Thinly veiled threats from Duke Energy over discovery of radioactive elements in groundwater

The unmitigated arrogance is breathtaking:

Duke Energy spokeswoman Erin Culbert took issue with a recent press release from the Waterkeeper Alliance pointing out the high radium levels. She accused the “critic groups” of “drawing conclusions at this early stage to simply use this milestone to advance their agenda.”

“They seek to sign up North Carolinians for the most extreme, most disruptive and most expensive way to close basins, Culbert continued. “That’s not prudent for the environment, communities or families’ energy bills.”

Bolding mine. In a nutshell, she's trying to shift the blame for future higher energy bills from the party responsible for contaminating the water (Duke Energy) onto the shoulders of those who are working diligently to keep people safe from such irresponsible behavior. It doesn't get much more sleazy than that. It's like blaming the person who called 911 about a neighbor's house being on fire. And make no mistake, this particular house fire is out of control:

Once the contaminants have entered the groundwater, they can be very difficult to remove. Over decades, radium decays, but it does not dilute, as would water contaminated with arsenic for example. Water and soil contaminated with radium must by physically excavated or pumped out. Then the contaminated material has to be properly disposed of in a hazardous waste landfill or other special facility.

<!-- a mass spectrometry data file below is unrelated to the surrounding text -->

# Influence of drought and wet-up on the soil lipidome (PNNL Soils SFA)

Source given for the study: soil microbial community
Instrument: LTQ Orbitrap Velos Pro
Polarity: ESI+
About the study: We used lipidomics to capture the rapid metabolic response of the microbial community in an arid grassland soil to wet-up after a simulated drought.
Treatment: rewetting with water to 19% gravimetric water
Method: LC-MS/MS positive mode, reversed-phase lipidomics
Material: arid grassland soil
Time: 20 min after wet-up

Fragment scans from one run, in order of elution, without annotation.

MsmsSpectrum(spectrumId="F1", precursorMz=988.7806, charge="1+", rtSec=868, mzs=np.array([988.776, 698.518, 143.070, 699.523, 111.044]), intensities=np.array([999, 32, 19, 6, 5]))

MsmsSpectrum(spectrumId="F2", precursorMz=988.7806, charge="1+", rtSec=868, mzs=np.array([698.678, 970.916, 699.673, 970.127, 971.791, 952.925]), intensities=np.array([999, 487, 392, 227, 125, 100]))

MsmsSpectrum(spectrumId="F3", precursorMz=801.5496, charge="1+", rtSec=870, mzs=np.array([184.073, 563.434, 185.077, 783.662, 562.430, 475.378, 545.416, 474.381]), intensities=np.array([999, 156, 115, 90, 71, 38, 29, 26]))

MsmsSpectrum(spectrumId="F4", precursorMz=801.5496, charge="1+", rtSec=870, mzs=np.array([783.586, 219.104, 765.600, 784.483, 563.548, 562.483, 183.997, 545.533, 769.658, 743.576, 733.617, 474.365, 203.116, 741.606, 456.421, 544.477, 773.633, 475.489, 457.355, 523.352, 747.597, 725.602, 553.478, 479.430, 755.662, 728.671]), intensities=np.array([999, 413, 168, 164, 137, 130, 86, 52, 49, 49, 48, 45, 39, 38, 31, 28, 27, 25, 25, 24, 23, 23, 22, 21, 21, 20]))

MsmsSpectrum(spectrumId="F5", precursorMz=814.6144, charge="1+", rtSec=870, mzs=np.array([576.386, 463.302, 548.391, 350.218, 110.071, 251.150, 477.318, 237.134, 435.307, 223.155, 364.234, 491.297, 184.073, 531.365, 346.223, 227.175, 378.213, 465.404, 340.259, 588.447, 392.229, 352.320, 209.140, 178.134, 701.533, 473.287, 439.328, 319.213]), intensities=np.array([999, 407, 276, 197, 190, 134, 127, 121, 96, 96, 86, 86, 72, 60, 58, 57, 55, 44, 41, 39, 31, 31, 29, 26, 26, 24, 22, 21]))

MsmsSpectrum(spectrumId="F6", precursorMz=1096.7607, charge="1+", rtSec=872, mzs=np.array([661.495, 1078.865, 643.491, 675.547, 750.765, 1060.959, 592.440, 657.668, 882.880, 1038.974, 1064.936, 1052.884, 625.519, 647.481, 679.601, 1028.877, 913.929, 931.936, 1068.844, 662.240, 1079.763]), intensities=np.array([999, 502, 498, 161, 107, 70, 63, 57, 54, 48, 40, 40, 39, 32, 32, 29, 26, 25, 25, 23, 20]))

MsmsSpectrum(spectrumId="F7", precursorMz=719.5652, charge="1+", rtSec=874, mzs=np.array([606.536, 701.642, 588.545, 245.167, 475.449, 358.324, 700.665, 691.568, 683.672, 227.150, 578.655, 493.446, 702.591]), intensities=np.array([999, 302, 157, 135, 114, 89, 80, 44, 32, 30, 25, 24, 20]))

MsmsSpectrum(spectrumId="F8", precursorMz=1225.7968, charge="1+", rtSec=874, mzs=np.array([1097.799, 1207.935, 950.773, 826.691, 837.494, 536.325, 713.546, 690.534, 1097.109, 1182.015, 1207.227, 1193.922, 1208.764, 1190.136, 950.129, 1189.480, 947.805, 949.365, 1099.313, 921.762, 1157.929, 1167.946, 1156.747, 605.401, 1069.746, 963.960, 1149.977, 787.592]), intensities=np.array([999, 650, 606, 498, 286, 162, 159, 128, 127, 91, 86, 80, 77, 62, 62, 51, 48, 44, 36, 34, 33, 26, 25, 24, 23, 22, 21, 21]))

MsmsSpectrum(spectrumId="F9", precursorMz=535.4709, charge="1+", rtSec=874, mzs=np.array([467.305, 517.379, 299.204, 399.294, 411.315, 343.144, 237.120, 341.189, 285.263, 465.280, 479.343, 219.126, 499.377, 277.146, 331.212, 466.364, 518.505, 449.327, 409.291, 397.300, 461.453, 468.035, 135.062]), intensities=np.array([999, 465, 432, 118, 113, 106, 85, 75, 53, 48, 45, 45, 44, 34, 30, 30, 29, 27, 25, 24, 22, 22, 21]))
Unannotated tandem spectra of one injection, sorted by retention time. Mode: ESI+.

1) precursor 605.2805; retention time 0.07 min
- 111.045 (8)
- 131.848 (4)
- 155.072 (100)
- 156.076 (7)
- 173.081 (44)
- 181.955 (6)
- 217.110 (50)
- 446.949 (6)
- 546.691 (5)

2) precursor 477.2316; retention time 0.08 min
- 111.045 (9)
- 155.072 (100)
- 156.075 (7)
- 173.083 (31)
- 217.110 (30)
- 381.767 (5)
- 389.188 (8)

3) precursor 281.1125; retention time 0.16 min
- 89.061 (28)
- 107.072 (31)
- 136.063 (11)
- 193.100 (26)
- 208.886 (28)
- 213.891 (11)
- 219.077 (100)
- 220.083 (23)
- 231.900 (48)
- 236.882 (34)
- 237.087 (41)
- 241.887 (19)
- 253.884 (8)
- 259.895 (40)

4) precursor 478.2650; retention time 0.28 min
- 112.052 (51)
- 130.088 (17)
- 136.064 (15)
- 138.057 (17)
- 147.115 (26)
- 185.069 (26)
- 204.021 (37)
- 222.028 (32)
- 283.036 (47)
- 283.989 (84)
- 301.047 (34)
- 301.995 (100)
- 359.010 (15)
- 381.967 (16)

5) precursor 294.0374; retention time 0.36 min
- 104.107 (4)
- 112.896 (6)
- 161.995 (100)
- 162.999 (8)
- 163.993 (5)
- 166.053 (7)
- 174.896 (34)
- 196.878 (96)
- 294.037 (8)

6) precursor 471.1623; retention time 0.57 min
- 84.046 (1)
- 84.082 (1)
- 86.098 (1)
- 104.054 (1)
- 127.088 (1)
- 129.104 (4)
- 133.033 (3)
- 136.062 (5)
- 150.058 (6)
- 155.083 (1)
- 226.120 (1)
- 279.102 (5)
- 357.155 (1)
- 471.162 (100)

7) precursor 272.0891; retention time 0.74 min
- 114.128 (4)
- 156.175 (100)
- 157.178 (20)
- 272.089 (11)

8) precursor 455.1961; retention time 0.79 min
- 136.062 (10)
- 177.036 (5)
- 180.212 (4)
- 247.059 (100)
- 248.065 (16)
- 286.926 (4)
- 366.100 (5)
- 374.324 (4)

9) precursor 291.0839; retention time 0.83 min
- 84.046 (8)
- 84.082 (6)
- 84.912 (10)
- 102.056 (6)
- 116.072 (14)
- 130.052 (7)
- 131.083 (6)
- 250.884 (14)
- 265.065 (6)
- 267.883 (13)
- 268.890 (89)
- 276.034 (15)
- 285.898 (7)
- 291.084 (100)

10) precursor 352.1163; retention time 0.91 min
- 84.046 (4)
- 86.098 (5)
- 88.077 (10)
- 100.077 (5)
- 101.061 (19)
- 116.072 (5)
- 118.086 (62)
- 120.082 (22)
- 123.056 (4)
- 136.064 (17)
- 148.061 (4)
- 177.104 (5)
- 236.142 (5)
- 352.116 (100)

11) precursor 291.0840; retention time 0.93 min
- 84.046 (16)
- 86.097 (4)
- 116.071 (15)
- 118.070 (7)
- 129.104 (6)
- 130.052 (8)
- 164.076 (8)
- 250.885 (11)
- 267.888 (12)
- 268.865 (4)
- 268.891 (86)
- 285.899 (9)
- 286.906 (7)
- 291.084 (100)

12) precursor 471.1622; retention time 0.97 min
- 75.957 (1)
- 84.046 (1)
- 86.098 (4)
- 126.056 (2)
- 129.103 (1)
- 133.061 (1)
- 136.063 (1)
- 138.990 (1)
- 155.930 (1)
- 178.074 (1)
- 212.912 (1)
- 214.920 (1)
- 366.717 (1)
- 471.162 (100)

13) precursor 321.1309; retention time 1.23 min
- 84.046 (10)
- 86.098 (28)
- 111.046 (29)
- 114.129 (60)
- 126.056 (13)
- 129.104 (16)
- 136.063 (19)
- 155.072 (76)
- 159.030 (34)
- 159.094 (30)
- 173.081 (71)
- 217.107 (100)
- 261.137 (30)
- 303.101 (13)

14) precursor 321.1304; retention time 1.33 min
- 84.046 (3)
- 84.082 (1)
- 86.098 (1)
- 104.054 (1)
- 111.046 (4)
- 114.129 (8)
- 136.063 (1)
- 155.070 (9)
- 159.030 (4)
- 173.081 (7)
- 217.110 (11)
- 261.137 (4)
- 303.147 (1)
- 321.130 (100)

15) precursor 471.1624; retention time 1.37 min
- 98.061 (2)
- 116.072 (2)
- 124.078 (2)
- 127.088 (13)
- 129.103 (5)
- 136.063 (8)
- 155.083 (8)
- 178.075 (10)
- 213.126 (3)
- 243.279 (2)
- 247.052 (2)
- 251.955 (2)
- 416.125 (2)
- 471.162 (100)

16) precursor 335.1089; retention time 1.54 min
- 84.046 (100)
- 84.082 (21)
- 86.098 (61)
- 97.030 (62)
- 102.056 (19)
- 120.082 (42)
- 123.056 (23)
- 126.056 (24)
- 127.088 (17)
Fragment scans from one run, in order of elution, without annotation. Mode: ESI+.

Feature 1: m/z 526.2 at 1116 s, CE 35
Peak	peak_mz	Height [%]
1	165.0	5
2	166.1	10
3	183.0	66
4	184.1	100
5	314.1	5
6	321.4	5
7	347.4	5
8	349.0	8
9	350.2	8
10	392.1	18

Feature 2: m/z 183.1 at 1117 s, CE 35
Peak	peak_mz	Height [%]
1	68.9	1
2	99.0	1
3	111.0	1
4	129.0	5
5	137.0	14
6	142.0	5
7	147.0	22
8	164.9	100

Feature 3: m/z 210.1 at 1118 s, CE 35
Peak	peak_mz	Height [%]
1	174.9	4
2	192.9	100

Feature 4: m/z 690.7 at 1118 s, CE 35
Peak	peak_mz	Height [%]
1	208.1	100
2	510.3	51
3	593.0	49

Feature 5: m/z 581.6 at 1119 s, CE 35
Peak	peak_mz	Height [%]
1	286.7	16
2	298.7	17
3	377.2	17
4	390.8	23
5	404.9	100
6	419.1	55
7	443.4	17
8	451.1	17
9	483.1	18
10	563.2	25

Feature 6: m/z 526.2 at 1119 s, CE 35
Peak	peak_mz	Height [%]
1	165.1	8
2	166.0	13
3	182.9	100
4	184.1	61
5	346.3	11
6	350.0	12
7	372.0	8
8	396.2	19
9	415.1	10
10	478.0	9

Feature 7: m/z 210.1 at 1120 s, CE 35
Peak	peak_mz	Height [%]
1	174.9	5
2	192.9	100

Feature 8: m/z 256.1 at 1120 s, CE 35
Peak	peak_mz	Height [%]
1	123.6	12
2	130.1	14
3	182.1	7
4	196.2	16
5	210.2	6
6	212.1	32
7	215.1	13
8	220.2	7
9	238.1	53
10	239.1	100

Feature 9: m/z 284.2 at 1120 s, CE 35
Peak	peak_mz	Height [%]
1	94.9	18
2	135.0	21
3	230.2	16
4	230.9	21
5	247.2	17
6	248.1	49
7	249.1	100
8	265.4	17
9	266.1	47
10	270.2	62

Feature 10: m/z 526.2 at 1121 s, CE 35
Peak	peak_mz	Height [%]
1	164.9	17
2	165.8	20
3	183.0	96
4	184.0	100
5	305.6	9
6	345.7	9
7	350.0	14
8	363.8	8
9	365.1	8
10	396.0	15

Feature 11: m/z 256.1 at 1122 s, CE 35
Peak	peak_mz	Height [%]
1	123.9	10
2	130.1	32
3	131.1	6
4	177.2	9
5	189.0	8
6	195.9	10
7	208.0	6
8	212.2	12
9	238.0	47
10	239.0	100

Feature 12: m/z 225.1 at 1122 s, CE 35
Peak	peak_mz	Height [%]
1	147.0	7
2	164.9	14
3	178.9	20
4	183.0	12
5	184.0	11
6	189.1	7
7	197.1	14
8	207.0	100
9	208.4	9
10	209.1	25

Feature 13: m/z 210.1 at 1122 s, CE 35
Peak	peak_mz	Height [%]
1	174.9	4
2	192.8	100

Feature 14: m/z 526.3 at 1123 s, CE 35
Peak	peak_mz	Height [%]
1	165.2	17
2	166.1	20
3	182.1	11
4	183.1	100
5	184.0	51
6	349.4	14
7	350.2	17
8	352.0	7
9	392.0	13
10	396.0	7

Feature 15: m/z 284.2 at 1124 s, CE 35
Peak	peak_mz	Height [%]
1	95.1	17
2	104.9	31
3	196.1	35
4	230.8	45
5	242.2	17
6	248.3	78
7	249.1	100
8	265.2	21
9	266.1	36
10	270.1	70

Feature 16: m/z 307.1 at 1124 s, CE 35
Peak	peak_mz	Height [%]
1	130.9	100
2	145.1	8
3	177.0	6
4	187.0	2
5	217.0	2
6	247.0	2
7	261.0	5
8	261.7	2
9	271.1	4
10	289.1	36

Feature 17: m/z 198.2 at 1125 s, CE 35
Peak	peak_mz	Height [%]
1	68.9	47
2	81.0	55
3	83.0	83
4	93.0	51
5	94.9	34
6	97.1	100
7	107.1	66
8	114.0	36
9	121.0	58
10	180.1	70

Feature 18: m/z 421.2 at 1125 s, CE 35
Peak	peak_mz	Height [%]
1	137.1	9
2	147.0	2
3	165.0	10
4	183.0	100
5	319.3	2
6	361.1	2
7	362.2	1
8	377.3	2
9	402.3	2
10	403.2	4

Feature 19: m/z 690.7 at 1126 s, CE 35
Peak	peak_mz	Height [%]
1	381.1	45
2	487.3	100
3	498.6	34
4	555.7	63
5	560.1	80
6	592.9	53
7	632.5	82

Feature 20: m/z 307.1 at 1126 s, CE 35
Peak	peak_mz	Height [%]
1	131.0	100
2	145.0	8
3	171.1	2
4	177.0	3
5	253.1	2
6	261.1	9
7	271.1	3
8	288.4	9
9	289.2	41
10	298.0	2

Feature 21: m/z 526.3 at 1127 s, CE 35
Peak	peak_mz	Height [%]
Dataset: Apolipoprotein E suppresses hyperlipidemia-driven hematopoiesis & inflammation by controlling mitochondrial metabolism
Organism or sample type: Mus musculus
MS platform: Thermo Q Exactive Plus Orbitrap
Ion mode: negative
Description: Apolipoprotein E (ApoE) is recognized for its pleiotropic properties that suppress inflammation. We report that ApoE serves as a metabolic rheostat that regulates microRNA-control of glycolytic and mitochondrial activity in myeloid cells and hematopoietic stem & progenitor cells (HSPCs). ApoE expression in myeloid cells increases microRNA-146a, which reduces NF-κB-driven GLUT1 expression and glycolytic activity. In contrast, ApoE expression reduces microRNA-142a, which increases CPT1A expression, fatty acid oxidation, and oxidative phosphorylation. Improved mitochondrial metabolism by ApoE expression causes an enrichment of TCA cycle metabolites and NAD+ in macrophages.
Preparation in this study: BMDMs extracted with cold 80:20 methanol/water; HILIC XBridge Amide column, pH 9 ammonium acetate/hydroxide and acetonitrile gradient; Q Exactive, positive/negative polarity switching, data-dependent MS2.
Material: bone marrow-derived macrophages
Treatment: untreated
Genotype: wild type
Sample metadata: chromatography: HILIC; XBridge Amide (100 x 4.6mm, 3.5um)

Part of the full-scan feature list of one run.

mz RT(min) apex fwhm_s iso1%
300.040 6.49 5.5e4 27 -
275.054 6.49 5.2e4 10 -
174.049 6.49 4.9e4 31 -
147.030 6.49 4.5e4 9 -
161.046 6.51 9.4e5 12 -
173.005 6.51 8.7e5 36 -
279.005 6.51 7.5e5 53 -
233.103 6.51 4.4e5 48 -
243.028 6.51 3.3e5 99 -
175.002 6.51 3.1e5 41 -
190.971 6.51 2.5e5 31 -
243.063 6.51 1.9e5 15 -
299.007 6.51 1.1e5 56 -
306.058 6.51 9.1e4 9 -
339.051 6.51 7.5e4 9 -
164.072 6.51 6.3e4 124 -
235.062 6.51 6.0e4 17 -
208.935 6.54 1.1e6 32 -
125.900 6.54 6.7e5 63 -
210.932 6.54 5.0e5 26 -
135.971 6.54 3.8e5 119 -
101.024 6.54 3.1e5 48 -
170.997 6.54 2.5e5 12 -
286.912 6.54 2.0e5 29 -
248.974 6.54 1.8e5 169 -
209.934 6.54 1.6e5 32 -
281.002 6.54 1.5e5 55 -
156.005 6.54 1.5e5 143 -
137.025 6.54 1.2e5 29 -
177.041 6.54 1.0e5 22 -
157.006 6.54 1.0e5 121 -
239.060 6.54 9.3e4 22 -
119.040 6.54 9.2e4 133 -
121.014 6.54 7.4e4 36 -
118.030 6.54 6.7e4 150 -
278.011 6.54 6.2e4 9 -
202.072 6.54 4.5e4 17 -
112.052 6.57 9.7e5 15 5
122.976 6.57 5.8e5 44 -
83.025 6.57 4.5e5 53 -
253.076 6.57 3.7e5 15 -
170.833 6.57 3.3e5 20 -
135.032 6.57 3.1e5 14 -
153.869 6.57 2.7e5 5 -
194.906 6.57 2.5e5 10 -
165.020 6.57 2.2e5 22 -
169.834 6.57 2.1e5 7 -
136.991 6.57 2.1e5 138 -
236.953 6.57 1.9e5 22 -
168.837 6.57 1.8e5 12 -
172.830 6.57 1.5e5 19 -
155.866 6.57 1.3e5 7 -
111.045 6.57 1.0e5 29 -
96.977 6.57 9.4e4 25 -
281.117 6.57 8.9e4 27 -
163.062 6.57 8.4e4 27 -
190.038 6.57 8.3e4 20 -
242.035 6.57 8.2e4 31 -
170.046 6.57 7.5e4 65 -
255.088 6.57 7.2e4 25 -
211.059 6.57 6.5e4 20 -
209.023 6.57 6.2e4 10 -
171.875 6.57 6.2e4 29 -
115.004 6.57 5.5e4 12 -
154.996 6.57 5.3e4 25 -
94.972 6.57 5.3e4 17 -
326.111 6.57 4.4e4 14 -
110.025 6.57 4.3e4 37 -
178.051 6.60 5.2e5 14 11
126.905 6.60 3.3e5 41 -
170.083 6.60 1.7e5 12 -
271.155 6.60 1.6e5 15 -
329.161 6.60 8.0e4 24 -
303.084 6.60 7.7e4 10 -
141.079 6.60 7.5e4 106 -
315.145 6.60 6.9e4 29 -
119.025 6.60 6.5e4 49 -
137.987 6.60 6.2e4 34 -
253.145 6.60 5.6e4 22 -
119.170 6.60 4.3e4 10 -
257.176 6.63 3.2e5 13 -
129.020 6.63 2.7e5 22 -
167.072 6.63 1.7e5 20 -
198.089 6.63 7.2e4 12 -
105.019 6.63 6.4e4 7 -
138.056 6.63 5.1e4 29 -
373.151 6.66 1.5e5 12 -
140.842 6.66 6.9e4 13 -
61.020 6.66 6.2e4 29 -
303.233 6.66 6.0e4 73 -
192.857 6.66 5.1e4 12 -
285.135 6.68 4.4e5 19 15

Under the state’s Coal Ash Management Act, Duke Energy must provide alternative water, such as filtration systems or water lines, to households within a half-mile of the “compliance boundaries.” Reverse osmosis systems, Vengosh said, would remove many of the contaminants, including radium. “But then the wastewater is enriched with it. What do you do with it?”

Nor does that remedy address groundwater that might be used for irrigation. In rural areas, the groundwater can also feed ponds where livestock and wildlife drink. Groundwater also feeds springs, lakes and rivers. That contamination could enter the drinking water supply through those avenues.

Probably doesn't need to be said again, since I've said it numerous times over the last decade or so, but coal is nasty. It contains some thirty different toxins and heavy metals, and some of the most dangerous of those are classified as "Persistent." Meaning, not only do they survive the burning process used in coal-fired power plants, making the ash that survives highly concentrated with them, they also strongly resist being broken down via organic processes. They *will* bio-accumulate in the bodies of animals and humans, like ticking time-bombs, and disrupt the endocrine systems that regulate pretty much everything that goes on.

The human body is an amazing machine. Not sure we could design it even better than evolution has already. The thing is, it's not perfect, and there's only so much abuse we can heap on it before it just shuts down. But there's a huge difference between "self" abuse and being abused by a billion-dollar industry that has been granted a monopoly by your government.